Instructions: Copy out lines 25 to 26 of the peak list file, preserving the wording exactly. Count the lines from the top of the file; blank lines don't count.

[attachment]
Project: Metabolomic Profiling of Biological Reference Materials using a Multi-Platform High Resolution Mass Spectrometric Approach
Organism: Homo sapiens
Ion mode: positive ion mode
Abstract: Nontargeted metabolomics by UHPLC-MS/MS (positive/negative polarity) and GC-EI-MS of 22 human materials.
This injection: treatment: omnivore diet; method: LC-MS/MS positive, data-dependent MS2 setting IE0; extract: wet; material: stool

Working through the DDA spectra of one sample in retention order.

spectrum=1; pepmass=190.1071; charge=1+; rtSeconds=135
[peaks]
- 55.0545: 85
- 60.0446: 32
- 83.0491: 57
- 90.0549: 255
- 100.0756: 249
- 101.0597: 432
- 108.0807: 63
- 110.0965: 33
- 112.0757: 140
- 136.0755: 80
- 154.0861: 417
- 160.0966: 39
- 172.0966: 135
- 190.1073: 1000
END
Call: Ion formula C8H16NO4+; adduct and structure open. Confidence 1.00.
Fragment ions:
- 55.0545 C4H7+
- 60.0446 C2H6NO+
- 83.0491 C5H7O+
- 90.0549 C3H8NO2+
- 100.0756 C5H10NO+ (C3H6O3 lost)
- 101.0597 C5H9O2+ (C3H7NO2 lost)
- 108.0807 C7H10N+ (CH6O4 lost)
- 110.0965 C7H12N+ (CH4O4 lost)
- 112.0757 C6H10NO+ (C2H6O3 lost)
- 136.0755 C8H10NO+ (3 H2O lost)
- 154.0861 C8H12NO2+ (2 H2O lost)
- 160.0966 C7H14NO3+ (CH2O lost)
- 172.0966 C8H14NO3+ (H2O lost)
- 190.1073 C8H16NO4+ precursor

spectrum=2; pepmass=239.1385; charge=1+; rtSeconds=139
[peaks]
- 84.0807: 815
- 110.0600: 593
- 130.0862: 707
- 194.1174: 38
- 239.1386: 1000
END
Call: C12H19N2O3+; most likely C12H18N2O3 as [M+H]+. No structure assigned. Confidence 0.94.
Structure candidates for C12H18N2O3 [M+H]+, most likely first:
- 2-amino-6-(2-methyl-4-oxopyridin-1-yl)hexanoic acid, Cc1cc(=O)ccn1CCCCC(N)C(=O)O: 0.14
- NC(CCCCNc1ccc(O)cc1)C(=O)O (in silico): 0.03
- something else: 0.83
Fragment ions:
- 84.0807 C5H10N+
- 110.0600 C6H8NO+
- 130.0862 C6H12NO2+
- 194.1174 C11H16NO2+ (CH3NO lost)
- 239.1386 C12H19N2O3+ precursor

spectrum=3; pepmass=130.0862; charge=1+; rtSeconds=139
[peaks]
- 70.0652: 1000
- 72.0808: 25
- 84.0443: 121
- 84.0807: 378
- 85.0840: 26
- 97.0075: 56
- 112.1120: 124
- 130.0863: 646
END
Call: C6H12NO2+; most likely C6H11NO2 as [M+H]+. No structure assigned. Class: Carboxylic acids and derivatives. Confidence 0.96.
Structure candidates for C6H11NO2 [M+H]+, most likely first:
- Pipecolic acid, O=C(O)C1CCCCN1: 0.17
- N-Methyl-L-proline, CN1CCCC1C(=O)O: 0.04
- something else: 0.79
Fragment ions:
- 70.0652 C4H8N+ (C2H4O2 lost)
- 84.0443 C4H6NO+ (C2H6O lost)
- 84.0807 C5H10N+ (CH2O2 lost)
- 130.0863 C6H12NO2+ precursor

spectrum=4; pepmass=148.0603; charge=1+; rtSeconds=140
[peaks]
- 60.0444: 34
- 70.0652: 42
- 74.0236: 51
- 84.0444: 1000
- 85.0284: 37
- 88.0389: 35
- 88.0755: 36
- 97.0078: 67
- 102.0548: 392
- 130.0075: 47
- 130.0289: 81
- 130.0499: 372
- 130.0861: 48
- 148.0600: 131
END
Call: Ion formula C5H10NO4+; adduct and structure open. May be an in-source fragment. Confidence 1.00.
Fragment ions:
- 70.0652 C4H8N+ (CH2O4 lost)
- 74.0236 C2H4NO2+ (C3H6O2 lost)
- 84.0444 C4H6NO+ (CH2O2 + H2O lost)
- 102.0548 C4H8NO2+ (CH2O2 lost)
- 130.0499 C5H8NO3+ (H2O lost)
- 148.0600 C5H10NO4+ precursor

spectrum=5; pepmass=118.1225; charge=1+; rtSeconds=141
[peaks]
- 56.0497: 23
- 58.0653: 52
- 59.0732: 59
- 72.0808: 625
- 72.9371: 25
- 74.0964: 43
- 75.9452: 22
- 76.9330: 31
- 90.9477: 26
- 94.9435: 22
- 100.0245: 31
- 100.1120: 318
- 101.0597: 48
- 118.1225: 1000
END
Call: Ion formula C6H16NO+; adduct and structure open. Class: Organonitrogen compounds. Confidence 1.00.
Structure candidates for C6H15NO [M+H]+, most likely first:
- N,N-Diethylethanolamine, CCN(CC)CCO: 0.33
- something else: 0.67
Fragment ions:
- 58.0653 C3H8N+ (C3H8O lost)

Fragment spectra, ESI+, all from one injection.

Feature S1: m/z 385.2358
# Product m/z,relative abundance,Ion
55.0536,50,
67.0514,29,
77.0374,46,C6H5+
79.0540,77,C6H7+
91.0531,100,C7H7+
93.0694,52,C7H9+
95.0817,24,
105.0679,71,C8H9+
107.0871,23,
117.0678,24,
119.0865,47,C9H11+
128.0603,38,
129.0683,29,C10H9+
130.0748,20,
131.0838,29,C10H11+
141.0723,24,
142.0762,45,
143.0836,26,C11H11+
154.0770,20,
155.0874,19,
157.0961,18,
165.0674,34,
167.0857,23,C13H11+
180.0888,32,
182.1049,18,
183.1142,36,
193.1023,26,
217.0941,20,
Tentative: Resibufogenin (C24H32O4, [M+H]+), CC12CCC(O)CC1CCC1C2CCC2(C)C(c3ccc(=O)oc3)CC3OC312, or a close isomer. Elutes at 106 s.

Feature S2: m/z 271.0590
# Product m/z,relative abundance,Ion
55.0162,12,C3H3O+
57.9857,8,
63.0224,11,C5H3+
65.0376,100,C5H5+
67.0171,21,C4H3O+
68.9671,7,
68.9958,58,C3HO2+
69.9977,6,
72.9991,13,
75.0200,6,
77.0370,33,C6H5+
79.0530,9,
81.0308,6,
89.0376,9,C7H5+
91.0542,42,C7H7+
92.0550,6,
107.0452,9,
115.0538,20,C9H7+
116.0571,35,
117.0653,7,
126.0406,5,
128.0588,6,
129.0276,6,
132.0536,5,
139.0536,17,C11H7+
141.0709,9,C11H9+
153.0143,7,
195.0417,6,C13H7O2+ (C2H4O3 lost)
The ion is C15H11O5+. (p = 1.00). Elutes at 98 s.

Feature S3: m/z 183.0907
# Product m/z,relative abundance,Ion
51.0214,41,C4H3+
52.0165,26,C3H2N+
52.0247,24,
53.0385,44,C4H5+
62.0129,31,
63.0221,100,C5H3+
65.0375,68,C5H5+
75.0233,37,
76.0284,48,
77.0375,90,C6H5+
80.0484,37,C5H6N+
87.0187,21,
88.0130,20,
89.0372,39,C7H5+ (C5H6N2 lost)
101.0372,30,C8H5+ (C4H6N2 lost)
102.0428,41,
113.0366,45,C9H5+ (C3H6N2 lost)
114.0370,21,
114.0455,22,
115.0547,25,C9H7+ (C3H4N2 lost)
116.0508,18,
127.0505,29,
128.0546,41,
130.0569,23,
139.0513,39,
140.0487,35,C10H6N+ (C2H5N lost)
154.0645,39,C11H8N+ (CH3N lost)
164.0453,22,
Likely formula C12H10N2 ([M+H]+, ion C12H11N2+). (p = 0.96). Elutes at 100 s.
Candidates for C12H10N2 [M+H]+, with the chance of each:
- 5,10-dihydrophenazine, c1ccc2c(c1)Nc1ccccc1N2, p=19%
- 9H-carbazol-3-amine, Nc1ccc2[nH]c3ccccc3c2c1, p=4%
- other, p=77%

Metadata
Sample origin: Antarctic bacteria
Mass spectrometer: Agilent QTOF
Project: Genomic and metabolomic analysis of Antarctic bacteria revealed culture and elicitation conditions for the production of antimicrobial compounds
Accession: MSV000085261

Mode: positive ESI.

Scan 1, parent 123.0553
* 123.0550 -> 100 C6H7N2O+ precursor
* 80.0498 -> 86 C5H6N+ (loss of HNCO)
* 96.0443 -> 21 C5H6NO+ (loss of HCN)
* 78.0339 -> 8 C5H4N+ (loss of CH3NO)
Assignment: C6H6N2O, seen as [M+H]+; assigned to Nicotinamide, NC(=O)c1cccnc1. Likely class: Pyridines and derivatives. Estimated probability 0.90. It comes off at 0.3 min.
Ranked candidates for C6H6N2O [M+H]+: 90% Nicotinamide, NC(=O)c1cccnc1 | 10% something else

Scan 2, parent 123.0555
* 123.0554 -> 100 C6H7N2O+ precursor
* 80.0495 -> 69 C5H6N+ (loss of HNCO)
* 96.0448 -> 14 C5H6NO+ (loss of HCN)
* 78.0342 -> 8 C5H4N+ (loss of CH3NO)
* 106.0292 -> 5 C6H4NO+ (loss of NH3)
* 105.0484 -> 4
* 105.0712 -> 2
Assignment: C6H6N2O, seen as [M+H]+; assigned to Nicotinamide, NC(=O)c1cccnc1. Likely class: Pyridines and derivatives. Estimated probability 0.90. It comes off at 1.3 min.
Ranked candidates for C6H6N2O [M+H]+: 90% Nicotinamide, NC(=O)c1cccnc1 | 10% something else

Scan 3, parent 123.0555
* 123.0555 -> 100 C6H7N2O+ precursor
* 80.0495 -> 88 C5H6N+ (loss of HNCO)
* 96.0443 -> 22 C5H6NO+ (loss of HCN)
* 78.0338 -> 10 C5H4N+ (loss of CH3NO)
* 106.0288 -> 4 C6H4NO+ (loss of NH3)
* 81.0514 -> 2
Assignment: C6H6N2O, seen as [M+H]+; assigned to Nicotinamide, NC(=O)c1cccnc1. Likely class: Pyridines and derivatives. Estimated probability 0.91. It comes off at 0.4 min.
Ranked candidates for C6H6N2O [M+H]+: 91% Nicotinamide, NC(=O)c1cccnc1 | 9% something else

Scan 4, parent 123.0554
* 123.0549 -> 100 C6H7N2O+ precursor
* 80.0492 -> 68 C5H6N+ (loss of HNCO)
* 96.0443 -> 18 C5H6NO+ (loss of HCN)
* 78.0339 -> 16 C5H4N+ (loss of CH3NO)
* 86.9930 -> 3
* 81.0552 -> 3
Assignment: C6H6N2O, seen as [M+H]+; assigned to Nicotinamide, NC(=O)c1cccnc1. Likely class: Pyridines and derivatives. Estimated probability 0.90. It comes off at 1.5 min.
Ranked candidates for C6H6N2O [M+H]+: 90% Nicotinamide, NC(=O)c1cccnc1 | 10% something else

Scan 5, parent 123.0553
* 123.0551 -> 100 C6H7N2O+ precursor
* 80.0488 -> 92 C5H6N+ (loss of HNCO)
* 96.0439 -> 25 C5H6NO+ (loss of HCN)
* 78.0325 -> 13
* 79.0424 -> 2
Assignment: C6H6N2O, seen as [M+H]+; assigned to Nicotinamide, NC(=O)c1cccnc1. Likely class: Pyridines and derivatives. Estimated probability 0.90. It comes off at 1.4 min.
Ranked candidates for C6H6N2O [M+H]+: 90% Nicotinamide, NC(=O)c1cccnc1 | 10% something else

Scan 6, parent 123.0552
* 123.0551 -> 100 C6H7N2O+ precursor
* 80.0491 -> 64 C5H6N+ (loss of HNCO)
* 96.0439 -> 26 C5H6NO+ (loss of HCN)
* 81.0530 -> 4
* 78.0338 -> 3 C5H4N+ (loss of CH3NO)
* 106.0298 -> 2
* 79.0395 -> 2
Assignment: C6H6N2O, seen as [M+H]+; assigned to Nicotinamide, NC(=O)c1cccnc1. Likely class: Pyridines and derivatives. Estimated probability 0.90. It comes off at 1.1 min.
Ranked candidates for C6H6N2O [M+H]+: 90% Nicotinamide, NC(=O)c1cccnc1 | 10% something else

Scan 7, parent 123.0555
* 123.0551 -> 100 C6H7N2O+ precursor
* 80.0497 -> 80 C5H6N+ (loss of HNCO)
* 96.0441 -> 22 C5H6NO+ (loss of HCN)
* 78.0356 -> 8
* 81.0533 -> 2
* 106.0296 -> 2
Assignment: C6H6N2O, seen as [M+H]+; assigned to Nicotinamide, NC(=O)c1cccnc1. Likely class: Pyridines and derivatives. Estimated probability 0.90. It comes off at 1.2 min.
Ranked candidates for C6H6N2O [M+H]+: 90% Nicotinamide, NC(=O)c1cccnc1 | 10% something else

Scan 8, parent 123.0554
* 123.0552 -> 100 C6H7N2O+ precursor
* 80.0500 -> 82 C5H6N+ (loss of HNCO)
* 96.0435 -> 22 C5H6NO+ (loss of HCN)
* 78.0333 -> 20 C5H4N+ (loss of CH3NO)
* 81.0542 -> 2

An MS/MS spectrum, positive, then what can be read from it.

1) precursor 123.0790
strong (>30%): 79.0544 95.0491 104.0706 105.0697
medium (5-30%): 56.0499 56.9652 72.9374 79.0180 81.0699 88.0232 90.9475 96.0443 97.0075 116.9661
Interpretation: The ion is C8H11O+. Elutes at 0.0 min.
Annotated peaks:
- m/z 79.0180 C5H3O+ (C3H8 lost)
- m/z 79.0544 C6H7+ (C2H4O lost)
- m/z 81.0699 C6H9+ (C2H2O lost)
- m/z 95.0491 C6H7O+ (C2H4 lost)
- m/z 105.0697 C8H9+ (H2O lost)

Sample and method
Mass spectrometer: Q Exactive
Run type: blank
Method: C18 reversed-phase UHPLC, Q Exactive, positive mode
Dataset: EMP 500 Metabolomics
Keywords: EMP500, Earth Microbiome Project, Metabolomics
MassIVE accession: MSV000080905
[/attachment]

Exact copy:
Fragment ions:
- 55.0545 C4H7+